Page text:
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Seven Duke Faculty Members Receive Inaugural “Explore” Seed Grants

The Office for Research & Innovation and the Office of Interdisciplinary Studies announce the recipients of the inaugural Explore seed grant program. Explore grants are open to all regular-rank faculty at Duke, and there is a preference for supporting work in the humanities, arts and interpretive social sciences. In this initial year, Explore will fund seven promising projects. 

Explore 2023 Recipients

Tracie Canada, Assistant Professor of Cultural Anthropology

Integrating Tobacco Road Football, 1965-1975

This Explore grant will fund preliminary work for two projects. The first is a place-based study of the lived experiences of the Black football players who integrated teams at Wake Forest, NC State, UNC and Duke in the late 1960s. At the intersection of Black geographies and sport studies, this archival and oral history work will consider how race and place impact(ed) student experiences at historically white institutions of higher education. The second project is the Health, Ethnography, and Race through Sports (HEARTS) Lab. This Black feminist intellectual environment will bring together multiple publics who are both interested in an intersectional critique of sport and also invested in accessibly-written publications, public engagement and inclusive programming.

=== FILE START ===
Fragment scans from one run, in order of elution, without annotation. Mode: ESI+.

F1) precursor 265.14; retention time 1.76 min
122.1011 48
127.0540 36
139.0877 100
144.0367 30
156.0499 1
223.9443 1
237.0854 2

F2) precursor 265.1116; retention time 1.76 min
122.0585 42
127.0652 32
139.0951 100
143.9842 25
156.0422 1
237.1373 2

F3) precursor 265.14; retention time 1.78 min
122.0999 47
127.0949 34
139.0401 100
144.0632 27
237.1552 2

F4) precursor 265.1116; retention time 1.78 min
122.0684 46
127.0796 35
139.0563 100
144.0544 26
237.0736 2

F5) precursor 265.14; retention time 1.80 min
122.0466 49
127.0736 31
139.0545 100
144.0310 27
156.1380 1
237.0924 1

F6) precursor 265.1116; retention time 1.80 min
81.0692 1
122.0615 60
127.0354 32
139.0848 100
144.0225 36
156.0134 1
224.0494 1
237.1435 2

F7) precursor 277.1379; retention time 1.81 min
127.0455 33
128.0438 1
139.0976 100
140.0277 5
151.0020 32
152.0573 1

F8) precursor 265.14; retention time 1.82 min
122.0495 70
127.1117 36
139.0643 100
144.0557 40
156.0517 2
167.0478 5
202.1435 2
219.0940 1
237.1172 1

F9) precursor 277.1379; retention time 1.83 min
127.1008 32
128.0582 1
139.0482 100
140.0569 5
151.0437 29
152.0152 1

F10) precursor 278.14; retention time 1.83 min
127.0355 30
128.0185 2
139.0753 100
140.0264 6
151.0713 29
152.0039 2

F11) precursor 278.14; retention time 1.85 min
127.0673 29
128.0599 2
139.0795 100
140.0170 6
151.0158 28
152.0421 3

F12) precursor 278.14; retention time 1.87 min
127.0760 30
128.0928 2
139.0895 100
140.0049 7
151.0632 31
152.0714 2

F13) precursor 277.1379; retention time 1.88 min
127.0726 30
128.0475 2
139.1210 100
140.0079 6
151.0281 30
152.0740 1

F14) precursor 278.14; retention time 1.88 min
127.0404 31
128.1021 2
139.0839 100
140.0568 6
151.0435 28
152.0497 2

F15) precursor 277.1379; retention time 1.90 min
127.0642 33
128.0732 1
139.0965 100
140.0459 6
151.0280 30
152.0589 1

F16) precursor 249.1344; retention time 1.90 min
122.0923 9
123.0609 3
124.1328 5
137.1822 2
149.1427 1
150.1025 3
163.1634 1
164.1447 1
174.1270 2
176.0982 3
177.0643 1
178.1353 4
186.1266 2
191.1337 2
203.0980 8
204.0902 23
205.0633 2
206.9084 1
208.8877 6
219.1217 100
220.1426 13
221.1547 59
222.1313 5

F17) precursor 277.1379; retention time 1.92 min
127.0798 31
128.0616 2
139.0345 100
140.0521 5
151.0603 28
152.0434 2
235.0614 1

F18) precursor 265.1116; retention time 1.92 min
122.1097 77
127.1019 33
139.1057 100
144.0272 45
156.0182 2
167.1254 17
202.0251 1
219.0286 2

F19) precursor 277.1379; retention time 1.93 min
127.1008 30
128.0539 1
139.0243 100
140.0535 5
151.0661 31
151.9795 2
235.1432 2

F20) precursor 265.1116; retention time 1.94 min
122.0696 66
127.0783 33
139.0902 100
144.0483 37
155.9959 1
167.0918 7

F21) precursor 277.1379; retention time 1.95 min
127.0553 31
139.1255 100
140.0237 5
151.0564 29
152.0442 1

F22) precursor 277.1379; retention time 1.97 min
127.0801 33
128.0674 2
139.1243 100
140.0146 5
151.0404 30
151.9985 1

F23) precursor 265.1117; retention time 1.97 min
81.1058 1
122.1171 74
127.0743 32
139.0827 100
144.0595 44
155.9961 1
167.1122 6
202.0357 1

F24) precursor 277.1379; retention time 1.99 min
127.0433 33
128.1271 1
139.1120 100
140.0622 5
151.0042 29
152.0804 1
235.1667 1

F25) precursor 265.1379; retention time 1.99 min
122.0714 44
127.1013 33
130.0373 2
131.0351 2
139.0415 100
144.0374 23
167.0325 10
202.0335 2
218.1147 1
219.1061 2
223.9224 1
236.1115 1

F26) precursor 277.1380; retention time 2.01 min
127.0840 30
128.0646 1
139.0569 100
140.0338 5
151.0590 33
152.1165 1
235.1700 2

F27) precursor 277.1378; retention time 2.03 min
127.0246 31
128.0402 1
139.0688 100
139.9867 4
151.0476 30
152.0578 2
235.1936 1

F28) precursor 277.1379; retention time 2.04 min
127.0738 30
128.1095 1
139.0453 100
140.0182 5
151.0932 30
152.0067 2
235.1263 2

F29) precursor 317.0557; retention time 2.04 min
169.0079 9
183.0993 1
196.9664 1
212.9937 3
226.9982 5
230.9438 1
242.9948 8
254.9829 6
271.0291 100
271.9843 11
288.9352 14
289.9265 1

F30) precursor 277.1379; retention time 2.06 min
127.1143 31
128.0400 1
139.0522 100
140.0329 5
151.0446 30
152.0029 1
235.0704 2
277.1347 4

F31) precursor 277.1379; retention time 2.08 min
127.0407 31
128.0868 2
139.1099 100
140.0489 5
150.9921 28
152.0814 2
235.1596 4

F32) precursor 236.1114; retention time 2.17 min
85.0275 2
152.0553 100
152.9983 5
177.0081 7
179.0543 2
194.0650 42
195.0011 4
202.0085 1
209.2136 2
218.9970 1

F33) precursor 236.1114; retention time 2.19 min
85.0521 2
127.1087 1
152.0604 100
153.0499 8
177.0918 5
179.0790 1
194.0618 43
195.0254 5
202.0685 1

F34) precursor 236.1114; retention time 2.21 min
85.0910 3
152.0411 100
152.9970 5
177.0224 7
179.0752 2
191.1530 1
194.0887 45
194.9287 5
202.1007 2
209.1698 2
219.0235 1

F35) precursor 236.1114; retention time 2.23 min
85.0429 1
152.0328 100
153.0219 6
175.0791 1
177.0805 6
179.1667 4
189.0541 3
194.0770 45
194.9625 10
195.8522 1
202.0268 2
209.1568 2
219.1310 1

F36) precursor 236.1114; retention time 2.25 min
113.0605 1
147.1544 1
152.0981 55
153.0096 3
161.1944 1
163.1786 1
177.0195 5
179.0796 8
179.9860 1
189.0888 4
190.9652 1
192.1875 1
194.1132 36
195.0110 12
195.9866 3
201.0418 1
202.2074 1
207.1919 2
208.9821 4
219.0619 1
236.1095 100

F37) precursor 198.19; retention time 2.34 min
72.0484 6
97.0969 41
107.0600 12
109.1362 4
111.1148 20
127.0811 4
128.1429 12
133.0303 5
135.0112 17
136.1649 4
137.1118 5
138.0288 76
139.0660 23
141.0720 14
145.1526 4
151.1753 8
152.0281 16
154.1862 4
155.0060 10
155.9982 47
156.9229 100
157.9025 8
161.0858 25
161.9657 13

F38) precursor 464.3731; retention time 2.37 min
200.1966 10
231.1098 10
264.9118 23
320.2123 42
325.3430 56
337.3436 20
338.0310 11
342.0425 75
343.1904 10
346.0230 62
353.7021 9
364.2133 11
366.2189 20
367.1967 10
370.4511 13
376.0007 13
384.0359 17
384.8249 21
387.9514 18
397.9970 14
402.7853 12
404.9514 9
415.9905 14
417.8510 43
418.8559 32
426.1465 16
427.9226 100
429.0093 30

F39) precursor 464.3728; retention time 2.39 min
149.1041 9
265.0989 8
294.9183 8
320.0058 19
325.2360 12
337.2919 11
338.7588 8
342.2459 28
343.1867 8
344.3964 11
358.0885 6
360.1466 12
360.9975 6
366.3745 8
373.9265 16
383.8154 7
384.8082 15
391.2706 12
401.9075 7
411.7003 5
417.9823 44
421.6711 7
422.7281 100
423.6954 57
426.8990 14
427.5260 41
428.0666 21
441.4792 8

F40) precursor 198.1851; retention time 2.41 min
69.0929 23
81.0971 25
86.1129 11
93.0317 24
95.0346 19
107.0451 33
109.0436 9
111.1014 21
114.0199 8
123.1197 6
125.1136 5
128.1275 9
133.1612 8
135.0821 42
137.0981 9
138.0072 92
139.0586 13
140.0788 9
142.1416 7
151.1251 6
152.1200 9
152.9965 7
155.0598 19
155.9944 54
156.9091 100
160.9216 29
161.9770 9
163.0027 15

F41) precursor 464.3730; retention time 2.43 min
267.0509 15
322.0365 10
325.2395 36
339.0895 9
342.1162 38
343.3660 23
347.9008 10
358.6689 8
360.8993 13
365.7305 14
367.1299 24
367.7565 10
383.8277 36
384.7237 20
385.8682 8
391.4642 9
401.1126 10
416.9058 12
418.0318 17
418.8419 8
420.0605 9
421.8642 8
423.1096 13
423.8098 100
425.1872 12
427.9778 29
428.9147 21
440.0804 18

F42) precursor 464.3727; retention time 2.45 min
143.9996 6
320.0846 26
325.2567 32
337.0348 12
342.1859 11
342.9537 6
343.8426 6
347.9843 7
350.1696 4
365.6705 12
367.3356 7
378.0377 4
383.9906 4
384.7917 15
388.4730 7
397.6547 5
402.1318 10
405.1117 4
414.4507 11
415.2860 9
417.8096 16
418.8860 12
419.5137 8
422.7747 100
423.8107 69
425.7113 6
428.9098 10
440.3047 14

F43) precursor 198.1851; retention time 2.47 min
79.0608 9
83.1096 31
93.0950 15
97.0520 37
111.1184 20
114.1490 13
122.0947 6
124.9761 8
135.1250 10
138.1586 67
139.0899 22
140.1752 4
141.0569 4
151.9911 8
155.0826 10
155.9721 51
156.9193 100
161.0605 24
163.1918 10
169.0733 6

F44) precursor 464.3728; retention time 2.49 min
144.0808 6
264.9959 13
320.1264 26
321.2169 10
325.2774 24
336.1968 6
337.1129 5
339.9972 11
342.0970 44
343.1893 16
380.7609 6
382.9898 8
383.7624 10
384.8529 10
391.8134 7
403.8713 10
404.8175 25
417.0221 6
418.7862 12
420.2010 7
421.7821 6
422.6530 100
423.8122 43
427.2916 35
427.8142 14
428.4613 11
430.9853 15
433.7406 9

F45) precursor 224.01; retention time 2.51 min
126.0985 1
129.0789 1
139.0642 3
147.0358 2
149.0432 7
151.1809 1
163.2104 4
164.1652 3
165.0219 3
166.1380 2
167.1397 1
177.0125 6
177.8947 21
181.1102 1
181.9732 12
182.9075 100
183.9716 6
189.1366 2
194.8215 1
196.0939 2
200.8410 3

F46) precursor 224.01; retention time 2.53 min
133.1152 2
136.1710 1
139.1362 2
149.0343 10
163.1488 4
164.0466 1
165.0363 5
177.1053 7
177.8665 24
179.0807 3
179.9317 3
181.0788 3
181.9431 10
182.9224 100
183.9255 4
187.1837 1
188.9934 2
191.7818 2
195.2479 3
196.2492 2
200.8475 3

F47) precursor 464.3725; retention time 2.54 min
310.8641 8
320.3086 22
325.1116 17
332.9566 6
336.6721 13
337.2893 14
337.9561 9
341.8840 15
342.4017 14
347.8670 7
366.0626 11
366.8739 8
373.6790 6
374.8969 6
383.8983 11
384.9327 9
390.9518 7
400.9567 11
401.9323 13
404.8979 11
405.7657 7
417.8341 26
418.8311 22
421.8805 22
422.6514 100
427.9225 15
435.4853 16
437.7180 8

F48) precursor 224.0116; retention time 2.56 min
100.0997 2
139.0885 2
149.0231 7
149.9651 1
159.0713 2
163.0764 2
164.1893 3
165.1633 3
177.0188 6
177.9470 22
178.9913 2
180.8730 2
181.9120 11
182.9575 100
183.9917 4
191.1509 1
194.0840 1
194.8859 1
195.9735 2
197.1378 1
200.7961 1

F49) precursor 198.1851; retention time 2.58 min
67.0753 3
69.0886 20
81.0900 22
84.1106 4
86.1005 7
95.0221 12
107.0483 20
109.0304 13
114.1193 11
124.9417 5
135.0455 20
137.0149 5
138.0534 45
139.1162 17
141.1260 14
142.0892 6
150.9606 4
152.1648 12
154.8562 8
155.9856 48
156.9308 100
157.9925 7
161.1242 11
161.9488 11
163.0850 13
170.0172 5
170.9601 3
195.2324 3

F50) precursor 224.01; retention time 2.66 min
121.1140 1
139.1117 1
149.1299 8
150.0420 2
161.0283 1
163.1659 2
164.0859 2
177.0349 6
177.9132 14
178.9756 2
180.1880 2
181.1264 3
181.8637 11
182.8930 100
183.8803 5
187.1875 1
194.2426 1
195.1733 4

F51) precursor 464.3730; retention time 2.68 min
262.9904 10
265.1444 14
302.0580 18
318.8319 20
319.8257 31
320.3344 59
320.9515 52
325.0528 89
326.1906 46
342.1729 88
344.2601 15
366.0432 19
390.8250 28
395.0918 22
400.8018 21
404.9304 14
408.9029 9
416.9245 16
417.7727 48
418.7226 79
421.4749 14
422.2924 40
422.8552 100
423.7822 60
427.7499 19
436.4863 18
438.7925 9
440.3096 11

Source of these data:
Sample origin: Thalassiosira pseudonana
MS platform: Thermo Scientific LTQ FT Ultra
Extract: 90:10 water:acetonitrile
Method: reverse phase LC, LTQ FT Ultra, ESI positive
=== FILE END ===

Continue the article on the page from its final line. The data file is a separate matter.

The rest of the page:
Shambhavi Kaul, Associate Professor of the Practice of Art, Art History & Visual Studies

The Swamp

The Swamp is a feature-length film about the environment, set against the backdrop of a cypress swamp. The film begins in the aftermath of a plane crash. The survivors of the crash are unable to survive the swamp that eventually envelopes and absorbs them. What seems like a scenario out of a horror film turns out to be something else; The Swamp tells a science fictional story in which humans and swamp become one. The audience is invited to speculate on existential questions regarding survival, stewardship and the environment.

Karin Shapiro, Associate Professor of the Practice in the Department of African & African American Studies

Forging a Philosophy of Health: Lessons From South Africa

This documentary examines a group of social medics who came to North Carolina from apartheid South Africa, bringing ideas that transformed social epidemiology and public health practices in the American South and beyond. During the 1940s and ’50s, the development of biomedicine and NIH funding led many in the U.S. to argue that illness should be tackled at the individual, biological level. Fleeing South Africa, these émigrés from rural KwaZulu-Natal brought an alternate framework, with a focus on the social, cultural and environmental impacts on health. This approach found especially fertile ground during President Johnson’s War on Poverty. Many of their early ideas — about the social determinants of health, the engagement of lay health advisors, and community-based participatory research — have become today’s watchwords in epidemiology and community health.

Harris Solomon, Fred W. Shaffer Associate Professor of Cultural Anthropology